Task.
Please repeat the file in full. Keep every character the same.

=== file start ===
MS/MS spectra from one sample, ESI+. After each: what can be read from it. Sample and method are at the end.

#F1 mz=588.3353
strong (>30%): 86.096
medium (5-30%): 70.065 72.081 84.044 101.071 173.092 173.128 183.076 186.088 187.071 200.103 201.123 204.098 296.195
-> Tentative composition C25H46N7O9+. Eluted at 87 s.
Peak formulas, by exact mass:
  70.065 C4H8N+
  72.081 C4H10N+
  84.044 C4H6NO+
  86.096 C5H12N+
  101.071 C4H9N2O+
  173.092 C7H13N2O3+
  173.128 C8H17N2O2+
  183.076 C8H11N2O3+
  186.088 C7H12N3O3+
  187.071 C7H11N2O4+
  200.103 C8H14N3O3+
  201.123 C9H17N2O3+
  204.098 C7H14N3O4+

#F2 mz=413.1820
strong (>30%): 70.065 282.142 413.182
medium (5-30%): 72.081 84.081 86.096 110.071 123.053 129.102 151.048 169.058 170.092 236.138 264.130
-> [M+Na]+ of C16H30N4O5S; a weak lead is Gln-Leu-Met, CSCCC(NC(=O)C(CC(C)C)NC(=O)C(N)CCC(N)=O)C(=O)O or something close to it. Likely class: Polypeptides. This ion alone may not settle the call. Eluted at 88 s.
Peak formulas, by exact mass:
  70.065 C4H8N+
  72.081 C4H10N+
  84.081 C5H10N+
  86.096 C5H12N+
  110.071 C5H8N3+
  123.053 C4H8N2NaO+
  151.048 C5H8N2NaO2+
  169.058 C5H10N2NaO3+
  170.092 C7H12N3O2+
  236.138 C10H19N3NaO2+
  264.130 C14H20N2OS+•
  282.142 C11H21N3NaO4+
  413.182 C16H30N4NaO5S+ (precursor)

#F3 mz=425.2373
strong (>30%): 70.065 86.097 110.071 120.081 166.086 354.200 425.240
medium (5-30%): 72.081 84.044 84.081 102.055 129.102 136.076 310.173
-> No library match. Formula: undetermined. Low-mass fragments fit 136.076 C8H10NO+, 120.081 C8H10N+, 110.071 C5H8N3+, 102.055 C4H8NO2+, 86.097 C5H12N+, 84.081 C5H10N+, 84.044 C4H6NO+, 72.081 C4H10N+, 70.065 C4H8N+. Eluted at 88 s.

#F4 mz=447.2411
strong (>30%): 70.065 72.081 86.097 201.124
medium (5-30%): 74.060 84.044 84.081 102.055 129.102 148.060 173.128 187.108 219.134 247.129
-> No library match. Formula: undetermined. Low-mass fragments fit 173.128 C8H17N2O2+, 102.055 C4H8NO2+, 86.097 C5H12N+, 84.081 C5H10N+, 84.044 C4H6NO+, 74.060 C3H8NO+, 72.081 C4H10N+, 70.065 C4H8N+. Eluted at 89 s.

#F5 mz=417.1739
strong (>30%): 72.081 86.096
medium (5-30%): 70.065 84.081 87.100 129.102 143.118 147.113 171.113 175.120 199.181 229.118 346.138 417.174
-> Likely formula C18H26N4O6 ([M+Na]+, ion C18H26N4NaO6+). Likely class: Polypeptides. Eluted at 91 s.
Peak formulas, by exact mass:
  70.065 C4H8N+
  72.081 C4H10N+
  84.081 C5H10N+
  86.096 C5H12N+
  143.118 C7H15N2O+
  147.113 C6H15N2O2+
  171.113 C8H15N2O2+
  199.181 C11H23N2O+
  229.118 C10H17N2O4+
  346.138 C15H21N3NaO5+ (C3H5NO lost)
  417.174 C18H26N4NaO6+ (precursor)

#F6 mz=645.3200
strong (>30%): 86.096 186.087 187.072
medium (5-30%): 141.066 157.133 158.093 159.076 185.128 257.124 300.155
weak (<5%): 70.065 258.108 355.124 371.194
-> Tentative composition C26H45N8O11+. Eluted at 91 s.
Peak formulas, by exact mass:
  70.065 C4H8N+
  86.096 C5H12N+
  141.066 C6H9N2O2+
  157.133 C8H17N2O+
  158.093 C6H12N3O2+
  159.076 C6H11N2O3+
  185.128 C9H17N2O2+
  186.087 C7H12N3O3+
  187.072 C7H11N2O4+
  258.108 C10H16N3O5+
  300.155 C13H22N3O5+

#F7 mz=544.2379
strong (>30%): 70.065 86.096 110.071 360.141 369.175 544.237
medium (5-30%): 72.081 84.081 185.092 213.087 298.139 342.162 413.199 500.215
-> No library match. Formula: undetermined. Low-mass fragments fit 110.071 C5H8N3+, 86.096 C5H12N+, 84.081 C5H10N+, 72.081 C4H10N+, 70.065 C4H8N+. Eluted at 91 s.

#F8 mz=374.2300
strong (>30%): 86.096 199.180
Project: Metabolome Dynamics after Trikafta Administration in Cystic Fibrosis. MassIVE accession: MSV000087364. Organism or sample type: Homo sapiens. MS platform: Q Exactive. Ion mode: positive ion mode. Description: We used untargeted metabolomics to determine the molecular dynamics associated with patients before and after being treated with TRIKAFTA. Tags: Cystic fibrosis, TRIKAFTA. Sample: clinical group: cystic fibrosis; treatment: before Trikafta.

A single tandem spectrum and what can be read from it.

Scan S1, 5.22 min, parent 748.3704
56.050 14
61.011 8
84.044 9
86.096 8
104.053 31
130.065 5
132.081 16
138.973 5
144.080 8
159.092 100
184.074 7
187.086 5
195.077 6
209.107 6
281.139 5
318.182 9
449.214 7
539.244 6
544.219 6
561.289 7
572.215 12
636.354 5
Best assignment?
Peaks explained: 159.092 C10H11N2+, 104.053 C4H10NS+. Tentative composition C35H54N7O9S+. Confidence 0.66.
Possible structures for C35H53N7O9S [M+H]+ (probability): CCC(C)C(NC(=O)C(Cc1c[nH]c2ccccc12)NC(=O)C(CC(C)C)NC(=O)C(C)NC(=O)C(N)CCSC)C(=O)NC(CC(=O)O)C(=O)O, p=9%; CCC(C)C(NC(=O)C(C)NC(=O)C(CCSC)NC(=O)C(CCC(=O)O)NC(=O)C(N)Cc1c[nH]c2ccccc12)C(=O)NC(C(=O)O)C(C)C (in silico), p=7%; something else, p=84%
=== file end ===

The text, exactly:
MS/MS spectra from one sample, ESI+. After each: what can be read from it. Sample and method are at the end.

#F1 mz=588.3353
strong (>30%): 86.096
medium (5-30%): 70.065 72.081 84.044 101.071 173.092 173.128 183.076 186.088 187.071 200.103 201.123 204.098 296.195
-> Tentative composition C25H46N7O9+. Eluted at 87 s.
Peak formulas, by exact mass:
  70.065 C4H8N+
  72.081 C4H10N+
  84.044 C4H6NO+
  86.096 C5H12N+
  101.071 C4H9N2O+
  173.092 C7H13N2O3+
  173.128 C8H17N2O2+
  183.076 C8H11N2O3+
  186.088 C7H12N3O3+
  187.071 C7H11N2O4+
  200.103 C8H14N3O3+
  201.123 C9H17N2O3+
  204.098 C7H14N3O4+

#F2 mz=413.1820
strong (>30%): 70.065 282.142 413.182
medium (5-30%): 72.081 84.081 86.096 110.071 123.053 129.102 151.048 169.058 170.092 236.138 264.130
-> [M+Na]+ of C16H30N4O5S; a weak lead is Gln-Leu-Met, CSCCC(NC(=O)C(CC(C)C)NC(=O)C(N)CCC(N)=O)C(=O)O or something close to it. Likely class: Polypeptides. This ion alone may not settle the call. Eluted at 88 s.
Peak formulas, by exact mass:
  70.065 C4H8N+
  72.081 C4H10N+
  84.081 C5H10N+
  86.096 C5H12N+
  110.071 C5H8N3+
  123.053 C4H8N2NaO+
  151.048 C5H8N2NaO2+
  169.058 C5H10N2NaO3+
  170.092 C7H12N3O2+
  236.138 C10H19N3NaO2+
  264.130 C14H20N2OS+•
  282.142 C11H21N3NaO4+
  413.182 C16H30N4NaO5S+ (precursor)

#F3 mz=425.2373
strong (>30%): 70.065 86.097 110.071 120.081 166.086 354.200 425.240
medium (5-30%): 72.081 84.044 84.081 102.055 129.102 136.076 310.173
-> No library match. Formula: undetermined. Low-mass fragments fit 136.076 C8H10NO+, 120.081 C8H10N+, 110.071 C5H8N3+, 102.055 C4H8NO2+, 86.097 C5H12N+, 84.081 C5H10N+, 84.044 C4H6NO+, 72.081 C4H10N+, 70.065 C4H8N+. Eluted at 88 s.

#F4 mz=447.2411
strong (>30%): 70.065 72.081 86.097 201.124
medium (5-30%): 74.060 84.044 84.081 102.055 129.102 148.060 173.128 187.108 219.134 247.129
-> No library match. Formula: undetermined. Low-mass fragments fit 173.128 C8H17N2O2+, 102.055 C4H8NO2+, 86.097 C5H12N+, 84.081 C5H10N+, 84.044 C4H6NO+, 74.060 C3H8NO+, 72.081 C4H10N+, 70.065 C4H8N+. Eluted at 89 s.

#F5 mz=417.1739
strong (>30%): 72.081 86.096
medium (5-30%): 70.065 84.081 87.100 129.102 143.118 147.113 171.113 175.120 199.181 229.118 346.138 417.174
-> Likely formula C18H26N4O6 ([M+Na]+, ion C18H26N4NaO6+). Likely class: Polypeptides. Eluted at 91 s.
Peak formulas, by exact mass:
  70.065 C4H8N+
  72.081 C4H10N+
  84.081 C5H10N+
  86.096 C5H12N+
  143.118 C7H15N2O+
  147.113 C6H15N2O2+
  171.113 C8H15N2O2+
  199.181 C11H23N2O+
  229.118 C10H17N2O4+
  346.138 C15H21N3NaO5+ (C3H5NO lost)
  417.174 C18H26N4NaO6+ (precursor)

#F6 mz=645.3200
strong (>30%): 86.096 186.087 187.072
medium (5-30%): 141.066 157.133 158.093 159.076 185.128 257.124 300.155
weak (<5%): 70.065 258.108 355.124 371.194
-> Tentative composition C26H45N8O11+. Eluted at 91 s.
Peak formulas, by exact mass:
  70.065 C4H8N+
  86.096 C5H12N+
  141.066 C6H9N2O2+
  157.133 C8H17N2O+
  158.093 C6H12N3O2+
  159.076 C6H11N2O3+
  185.128 C9H17N2O2+
  186.087 C7H12N3O3+
  187.072 C7H11N2O4+
  258.108 C10H16N3O5+
  300.155 C13H22N3O5+

#F7 mz=544.2379
strong (>30%): 70.065 86.096 110.071 360.141 369.175 544.237
medium (5-30%): 72.081 84.081 185.092 213.087 298.139 342.162 413.199 500.215
-> No library match. Formula: undetermined. Low-mass fragments fit 110.071 C5H8N3+, 86.096 C5H12N+, 84.081 C5H10N+, 72.081 C4H10N+, 70.065 C4H8N+. Eluted at 91 s.

#F8 mz=374.2300
strong (>30%): 86.096 199.180
Project: Metabolome Dynamics after Trikafta Administration in Cystic Fibrosis. MassIVE accession: MSV000087364. Organism or sample type: Homo sapiens. MS platform: Q Exactive. Ion mode: positive ion mode. Description: We used untargeted metabolomics to determine the molecular dynamics associated with patients before and after being treated with TRIKAFTA. Tags: Cystic fibrosis, TRIKAFTA. Sample: clinical group: cystic fibrosis; treatment: before Trikafta.

A single tandem spectrum and what can be read from it.

Scan S1, 5.22 min, parent 748.3704
56.050 14
61.011 8
84.044 9
86.096 8
104.053 31
130.065 5
132.081 16
138.973 5
144.080 8
159.092 100
184.074 7
187.086 5
195.077 6
209.107 6
281.139 5
318.182 9
449.214 7
539.244 6
544.219 6
561.289 7
572.215 12
636.354 5
Best assignment?
Peaks explained: 159.092 C10H11N2+, 104.053 C4H10NS+. Tentative composition C35H54N7O9S+. Confidence 0.66.
Possible structures for C35H53N7O9S [M+H]+ (probability): CCC(C)C(NC(=O)C(Cc1c[nH]c2ccccc12)NC(=O)C(CC(C)C)NC(=O)C(C)NC(=O)C(N)CCSC)C(=O)NC(CC(=O)O)C(=O)O, p=9%; CCC(C)C(NC(=O)C(C)NC(=O)C(CCSC)NC(=O)C(CCC(=O)O)NC(=O)C(N)Cc1c[nH]c2ccccc12)C(=O)NC(C(=O)O)C(C)C (in silico), p=7%; something else, p=84%